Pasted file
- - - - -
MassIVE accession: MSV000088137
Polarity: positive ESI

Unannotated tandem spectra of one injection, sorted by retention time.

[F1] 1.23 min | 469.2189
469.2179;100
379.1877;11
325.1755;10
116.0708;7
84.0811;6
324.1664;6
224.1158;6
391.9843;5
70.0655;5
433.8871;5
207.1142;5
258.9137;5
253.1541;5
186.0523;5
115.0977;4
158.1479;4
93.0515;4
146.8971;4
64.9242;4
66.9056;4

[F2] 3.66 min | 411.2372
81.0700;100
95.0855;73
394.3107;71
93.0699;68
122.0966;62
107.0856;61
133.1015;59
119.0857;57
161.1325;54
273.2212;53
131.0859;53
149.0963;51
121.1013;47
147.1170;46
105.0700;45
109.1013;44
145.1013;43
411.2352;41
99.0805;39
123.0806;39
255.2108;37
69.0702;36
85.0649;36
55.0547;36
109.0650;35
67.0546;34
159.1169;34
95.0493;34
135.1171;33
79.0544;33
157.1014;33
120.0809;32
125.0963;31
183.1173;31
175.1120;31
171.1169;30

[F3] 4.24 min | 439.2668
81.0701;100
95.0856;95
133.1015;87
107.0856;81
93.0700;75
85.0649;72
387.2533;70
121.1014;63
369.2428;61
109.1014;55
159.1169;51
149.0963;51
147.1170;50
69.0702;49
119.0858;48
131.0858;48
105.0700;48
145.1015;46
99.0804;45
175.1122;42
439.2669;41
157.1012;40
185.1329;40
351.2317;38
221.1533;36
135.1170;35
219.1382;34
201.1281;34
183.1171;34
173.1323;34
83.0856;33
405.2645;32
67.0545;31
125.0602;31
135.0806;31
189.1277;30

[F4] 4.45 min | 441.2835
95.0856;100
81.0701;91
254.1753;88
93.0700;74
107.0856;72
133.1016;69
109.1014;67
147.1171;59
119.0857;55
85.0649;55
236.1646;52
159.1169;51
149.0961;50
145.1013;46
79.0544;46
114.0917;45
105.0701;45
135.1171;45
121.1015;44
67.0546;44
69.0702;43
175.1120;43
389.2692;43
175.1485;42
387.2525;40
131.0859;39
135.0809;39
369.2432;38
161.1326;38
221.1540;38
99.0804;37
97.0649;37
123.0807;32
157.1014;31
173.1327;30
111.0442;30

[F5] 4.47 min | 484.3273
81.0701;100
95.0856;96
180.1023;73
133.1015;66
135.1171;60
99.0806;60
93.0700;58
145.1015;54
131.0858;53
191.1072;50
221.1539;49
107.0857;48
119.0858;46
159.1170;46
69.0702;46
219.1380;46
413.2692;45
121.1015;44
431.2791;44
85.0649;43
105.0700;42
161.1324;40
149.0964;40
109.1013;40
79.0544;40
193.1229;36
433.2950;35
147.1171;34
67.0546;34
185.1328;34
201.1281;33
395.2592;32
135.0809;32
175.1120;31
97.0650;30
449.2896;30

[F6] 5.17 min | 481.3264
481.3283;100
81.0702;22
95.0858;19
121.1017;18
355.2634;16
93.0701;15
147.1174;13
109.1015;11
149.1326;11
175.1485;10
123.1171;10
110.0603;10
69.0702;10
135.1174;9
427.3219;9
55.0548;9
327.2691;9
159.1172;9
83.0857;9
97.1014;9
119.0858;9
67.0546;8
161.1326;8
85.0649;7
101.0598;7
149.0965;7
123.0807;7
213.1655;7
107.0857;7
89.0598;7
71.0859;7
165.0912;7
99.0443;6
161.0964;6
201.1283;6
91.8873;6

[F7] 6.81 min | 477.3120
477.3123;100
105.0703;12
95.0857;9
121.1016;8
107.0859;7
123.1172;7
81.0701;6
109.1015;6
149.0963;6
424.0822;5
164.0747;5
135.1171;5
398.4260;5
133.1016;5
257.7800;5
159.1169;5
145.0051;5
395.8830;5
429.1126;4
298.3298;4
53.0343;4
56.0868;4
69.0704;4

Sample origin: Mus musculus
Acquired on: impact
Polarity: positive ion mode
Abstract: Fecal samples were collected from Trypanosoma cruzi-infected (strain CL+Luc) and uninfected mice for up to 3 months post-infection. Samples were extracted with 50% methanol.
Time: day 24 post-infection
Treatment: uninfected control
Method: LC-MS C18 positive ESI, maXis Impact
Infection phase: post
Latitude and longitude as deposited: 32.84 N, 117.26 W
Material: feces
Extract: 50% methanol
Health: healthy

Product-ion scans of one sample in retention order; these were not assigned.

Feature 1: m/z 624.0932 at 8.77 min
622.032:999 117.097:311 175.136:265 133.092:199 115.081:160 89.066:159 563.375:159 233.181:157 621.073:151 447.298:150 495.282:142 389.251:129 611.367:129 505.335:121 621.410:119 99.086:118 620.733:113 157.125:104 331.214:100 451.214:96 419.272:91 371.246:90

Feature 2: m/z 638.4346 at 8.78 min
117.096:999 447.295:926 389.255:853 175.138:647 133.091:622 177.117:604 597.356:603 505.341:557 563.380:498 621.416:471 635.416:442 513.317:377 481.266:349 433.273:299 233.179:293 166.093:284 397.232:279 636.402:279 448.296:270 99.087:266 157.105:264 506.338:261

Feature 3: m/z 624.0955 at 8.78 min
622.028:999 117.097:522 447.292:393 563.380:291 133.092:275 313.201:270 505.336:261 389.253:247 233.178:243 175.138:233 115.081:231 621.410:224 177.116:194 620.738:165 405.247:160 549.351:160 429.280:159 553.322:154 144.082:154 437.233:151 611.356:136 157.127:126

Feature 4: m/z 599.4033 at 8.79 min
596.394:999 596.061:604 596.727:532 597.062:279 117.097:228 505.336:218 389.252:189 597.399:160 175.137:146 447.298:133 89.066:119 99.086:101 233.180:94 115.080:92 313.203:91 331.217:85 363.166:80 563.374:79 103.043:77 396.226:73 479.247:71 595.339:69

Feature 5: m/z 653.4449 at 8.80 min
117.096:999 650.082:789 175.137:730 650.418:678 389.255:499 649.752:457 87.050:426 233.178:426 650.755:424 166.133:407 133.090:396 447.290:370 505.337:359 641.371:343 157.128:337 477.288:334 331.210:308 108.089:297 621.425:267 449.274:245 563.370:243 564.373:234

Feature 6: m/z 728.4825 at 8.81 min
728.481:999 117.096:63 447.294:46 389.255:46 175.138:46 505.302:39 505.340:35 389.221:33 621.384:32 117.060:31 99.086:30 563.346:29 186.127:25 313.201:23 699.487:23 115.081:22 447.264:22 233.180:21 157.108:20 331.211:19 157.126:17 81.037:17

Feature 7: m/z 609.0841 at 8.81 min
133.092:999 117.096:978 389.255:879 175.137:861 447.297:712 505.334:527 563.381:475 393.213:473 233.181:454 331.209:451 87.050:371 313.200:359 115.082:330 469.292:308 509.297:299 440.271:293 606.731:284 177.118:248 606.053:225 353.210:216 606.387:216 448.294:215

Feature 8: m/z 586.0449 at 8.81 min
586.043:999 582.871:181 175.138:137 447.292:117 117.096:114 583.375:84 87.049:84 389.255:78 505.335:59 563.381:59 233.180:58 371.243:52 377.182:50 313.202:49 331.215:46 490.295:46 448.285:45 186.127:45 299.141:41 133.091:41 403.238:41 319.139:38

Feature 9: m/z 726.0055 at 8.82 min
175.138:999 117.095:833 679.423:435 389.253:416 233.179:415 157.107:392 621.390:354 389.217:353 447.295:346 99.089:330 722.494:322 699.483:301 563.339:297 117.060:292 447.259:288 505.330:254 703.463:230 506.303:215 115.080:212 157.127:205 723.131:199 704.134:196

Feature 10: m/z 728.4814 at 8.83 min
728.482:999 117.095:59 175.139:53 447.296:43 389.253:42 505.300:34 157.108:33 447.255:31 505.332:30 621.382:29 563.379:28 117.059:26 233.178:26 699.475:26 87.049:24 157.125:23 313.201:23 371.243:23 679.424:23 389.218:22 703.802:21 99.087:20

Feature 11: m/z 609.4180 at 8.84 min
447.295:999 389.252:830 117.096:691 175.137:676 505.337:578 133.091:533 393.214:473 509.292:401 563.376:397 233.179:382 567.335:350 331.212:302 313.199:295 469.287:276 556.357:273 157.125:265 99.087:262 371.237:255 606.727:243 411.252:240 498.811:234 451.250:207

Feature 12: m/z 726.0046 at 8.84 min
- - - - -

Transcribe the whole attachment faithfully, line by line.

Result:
MassIVE accession: MSV000088137
Polarity: positive ESI

Unannotated tandem spectra of one injection, sorted by retention time.

[F1] 1.23 min | 469.2189
469.2179;100
379.1877;11
325.1755;10
116.0708;7
84.0811;6
324.1664;6
224.1158;6
391.9843;5
70.0655;5
433.8871;5
207.1142;5
258.9137;5
253.1541;5
186.0523;5
115.0977;4
158.1479;4
93.0515;4
146.8971;4
64.9242;4
66.9056;4

[F2] 3.66 min | 411.2372
81.0700;100
95.0855;73
394.3107;71
93.0699;68
122.0966;62
107.0856;61
133.1015;59
119.0857;57
161.1325;54
273.2212;53
131.0859;53
149.0963;51
121.1013;47
147.1170;46
105.0700;45
109.1013;44
145.1013;43
411.2352;41
99.0805;39
123.0806;39
255.2108;37
69.0702;36
85.0649;36
55.0547;36
109.0650;35
67.0546;34
159.1169;34
95.0493;34
135.1171;33
79.0544;33
157.1014;33
120.0809;32
125.0963;31
183.1173;31
175.1120;31
171.1169;30

[F3] 4.24 min | 439.2668
81.0701;100
95.0856;95
133.1015;87
107.0856;81
93.0700;75
85.0649;72
387.2533;70
121.1014;63
369.2428;61
109.1014;55
159.1169;51
149.0963;51
147.1170;50
69.0702;49
119.0858;48
131.0858;48
105.0700;48
145.1015;46
99.0804;45
175.1122;42
439.2669;41
157.1012;40
185.1329;40
351.2317;38
221.1533;36
135.1170;35
219.1382;34
201.1281;34
183.1171;34
173.1323;34
83.0856;33
405.2645;32
67.0545;31
125.0602;31
135.0806;31
189.1277;30

[F4] 4.45 min | 441.2835
95.0856;100
81.0701;91
254.1753;88
93.0700;74
107.0856;72
133.1016;69
109.1014;67
147.1171;59
119.0857;55
85.0649;55
236.1646;52
159.1169;51
149.0961;50
145.1013;46
79.0544;46
114.0917;45
105.0701;45
135.1171;45
121.1015;44
67.0546;44
69.0702;43
175.1120;43
389.2692;43
175.1485;42
387.2525;40
131.0859;39
135.0809;39
369.2432;38
161.1326;38
221.1540;38
99.0804;37
97.0649;37
123.0807;32
157.1014;31
173.1327;30
111.0442;30

[F5] 4.47 min | 484.3273
81.0701;100
95.0856;96
180.1023;73
133.1015;66
135.1171;60
99.0806;60
93.0700;58
145.1015;54
131.0858;53
191.1072;50
221.1539;49
107.0857;48
119.0858;46
159.1170;46
69.0702;46
219.1380;46
413.2692;45
121.1015;44
431.2791;44
85.0649;43
105.0700;42
161.1324;40
149.0964;40
109.1013;40
79.0544;40
193.1229;36
433.2950;35
147.1171;34
67.0546;34
185.1328;34
201.1281;33
395.2592;32
135.0809;32
175.1120;31
97.0650;30
449.2896;30

[F6] 5.17 min | 481.3264
481.3283;100
81.0702;22
95.0858;19
121.1017;18
355.2634;16
93.0701;15
147.1174;13
109.1015;11
149.1326;11
175.1485;10
123.1171;10
110.0603;10
69.0702;10
135.1174;9
427.3219;9
55.0548;9
327.2691;9
159.1172;9
83.0857;9
97.1014;9
119.0858;9
67.0546;8
161.1326;8
85.0649;7
101.0598;7
149.0965;7
123.0807;7
213.1655;7
107.0857;7
89.0598;7
71.0859;7
165.0912;7
99.0443;6
161.0964;6
201.1283;6
91.8873;6

[F7] 6.81 min | 477.3120
477.3123;100
105.0703;12
95.0857;9
121.1016;8
107.0859;7
123.1172;7
81.0701;6
109.1015;6
149.0963;6
424.0822;5
164.0747;5
135.1171;5
398.4260;5
133.1016;5
257.7800;5
159.1169;5
145.0051;5
395.8830;5
429.1126;4
298.3298;4
53.0343;4
56.0868;4
69.0704;4

Sample origin: Mus musculus
Acquired on: impact
Polarity: positive ion mode
Abstract: Fecal samples were collected from Trypanosoma cruzi-infected (strain CL+Luc) and uninfected mice for up to 3 months post-infection. Samples were extracted with 50% methanol.
Time: day 24 post-infection
Treatment: uninfected control
Method: LC-MS C18 positive ESI, maXis Impact
Infection phase: post
Latitude and longitude as deposited: 32.84 N, 117.26 W
Material: feces
Extract: 50% methanol
Health: healthy

Product-ion scans of one sample in retention order; these were not assigned.

Feature 1: m/z 624.0932 at 8.77 min
622.032:999 117.097:311 175.136:265 133.092:199 115.081:160 89.066:159 563.375:159 233.181:157 621.073:151 447.298:150 495.282:142 389.251:129 611.367:129 505.335:121 621.410:119 99.086:118 620.733:113 157.125:104 331.214:100 451.214:96 419.272:91 371.246:90

Feature 2: m/z 638.4346 at 8.78 min
117.096:999 447.295:926 389.255:853 175.138:647 133.091:622 177.117:604 597.356:603 505.341:557 563.380:498 621.416:471 635.416:442 513.317:377 481.266:349 433.273:299 233.179:293 166.093:284 397.232:279 636.402:279 448.296:270 99.087:266 157.105:264 506.338:261

Feature 3: m/z 624.0955 at 8.78 min
622.028:999 117.097:522 447.292:393 563.380:291 133.092:275 313.201:270 505.336:261 389.253:247 233.178:243 175.138:233 115.081:231 621.410:224 177.116:194 620.738:165 405.247:160 549.351:160 429.280:159 553.322:154 144.082:154 437.233:151 611.356:136 157.127:126

Feature 4: m/z 599.4033 at 8.79 min
596.394:999 596.061:604 596.727:532 597.062:279 117.097:228 505.336:218 389.252:189 597.399:160 175.137:146 447.298:133 89.066:119 99.086:101 233.180:94 115.080:92 313.203:91 331.217:85 363.166:80 563.374:79 103.043:77 396.226:73 479.247:71 595.339:69

Feature 5: m/z 653.4449 at 8.80 min
117.096:999 650.082:789 175.137:730 650.418:678 389.255:499 649.752:457 87.050:426 233.178:426 650.755:424 166.133:407 133.090:396 447.290:370 505.337:359 641.371:343 157.128:337 477.288:334 331.210:308 108.089:297 621.425:267 449.274:245 563.370:243 564.373:234

Feature 6: m/z 728.4825 at 8.81 min
728.481:999 117.096:63 447.294:46 389.255:46 175.138:46 505.302:39 505.340:35 389.221:33 621.384:32 117.060:31 99.086:30 563.346:29 186.127:25 313.201:23 699.487:23 115.081:22 447.264:22 233.180:21 157.108:20 331.211:19 157.126:17 81.037:17

Feature 7: m/z 609.0841 at 8.81 min
133.092:999 117.096:978 389.255:879 175.137:861 447.297:712 505.334:527 563.381:475 393.213:473 233.181:454 331.209:451 87.050:371 313.200:359 115.082:330 469.292:308 509.297:299 440.271:293 606.731:284 177.118:248 606.053:225 353.210:216 606.387:216 448.294:215

Feature 8: m/z 586.0449 at 8.81 min
586.043:999 582.871:181 175.138:137 447.292:117 117.096:114 583.375:84 87.049:84 389.255:78 505.335:59 563.381:59 233.180:58 371.243:52 377.182:50 313.202:49 331.215:46 490.295:46 448.285:45 186.127:45 299.141:41 133.091:41 403.238:41 319.139:38

Feature 9: m/z 726.0055 at 8.82 min
175.138:999 117.095:833 679.423:435 389.253:416 233.179:415 157.107:392 621.390:354 389.217:353 447.295:346 99.089:330 722.494:322 699.483:301 563.339:297 117.060:292 447.259:288 505.330:254 703.463:230 506.303:215 115.080:212 157.127:205 723.131:199 704.134:196

Feature 10: m/z 728.4814 at 8.83 min
728.482:999 117.095:59 175.139:53 447.296:43 389.253:42 505.300:34 157.108:33 447.255:31 505.332:30 621.382:29 563.379:28 117.059:26 233.178:26 699.475:26 87.049:24 157.125:23 313.201:23 371.243:23 679.424:23 389.218:22 703.802:21 99.087:20

Feature 11: m/z 609.4180 at 8.84 min
447.295:999 389.252:830 117.096:691 175.137:676 505.337:578 133.091:533 393.214:473 509.292:401 563.376:397 233.179:382 567.335:350 331.212:302 313.199:295 469.287:276 556.357:273 157.125:265 99.087:262 371.237:255 606.727:243 411.252:240 498.811:234 451.250:207

Feature 12: m/z 726.0046 at 8.84 min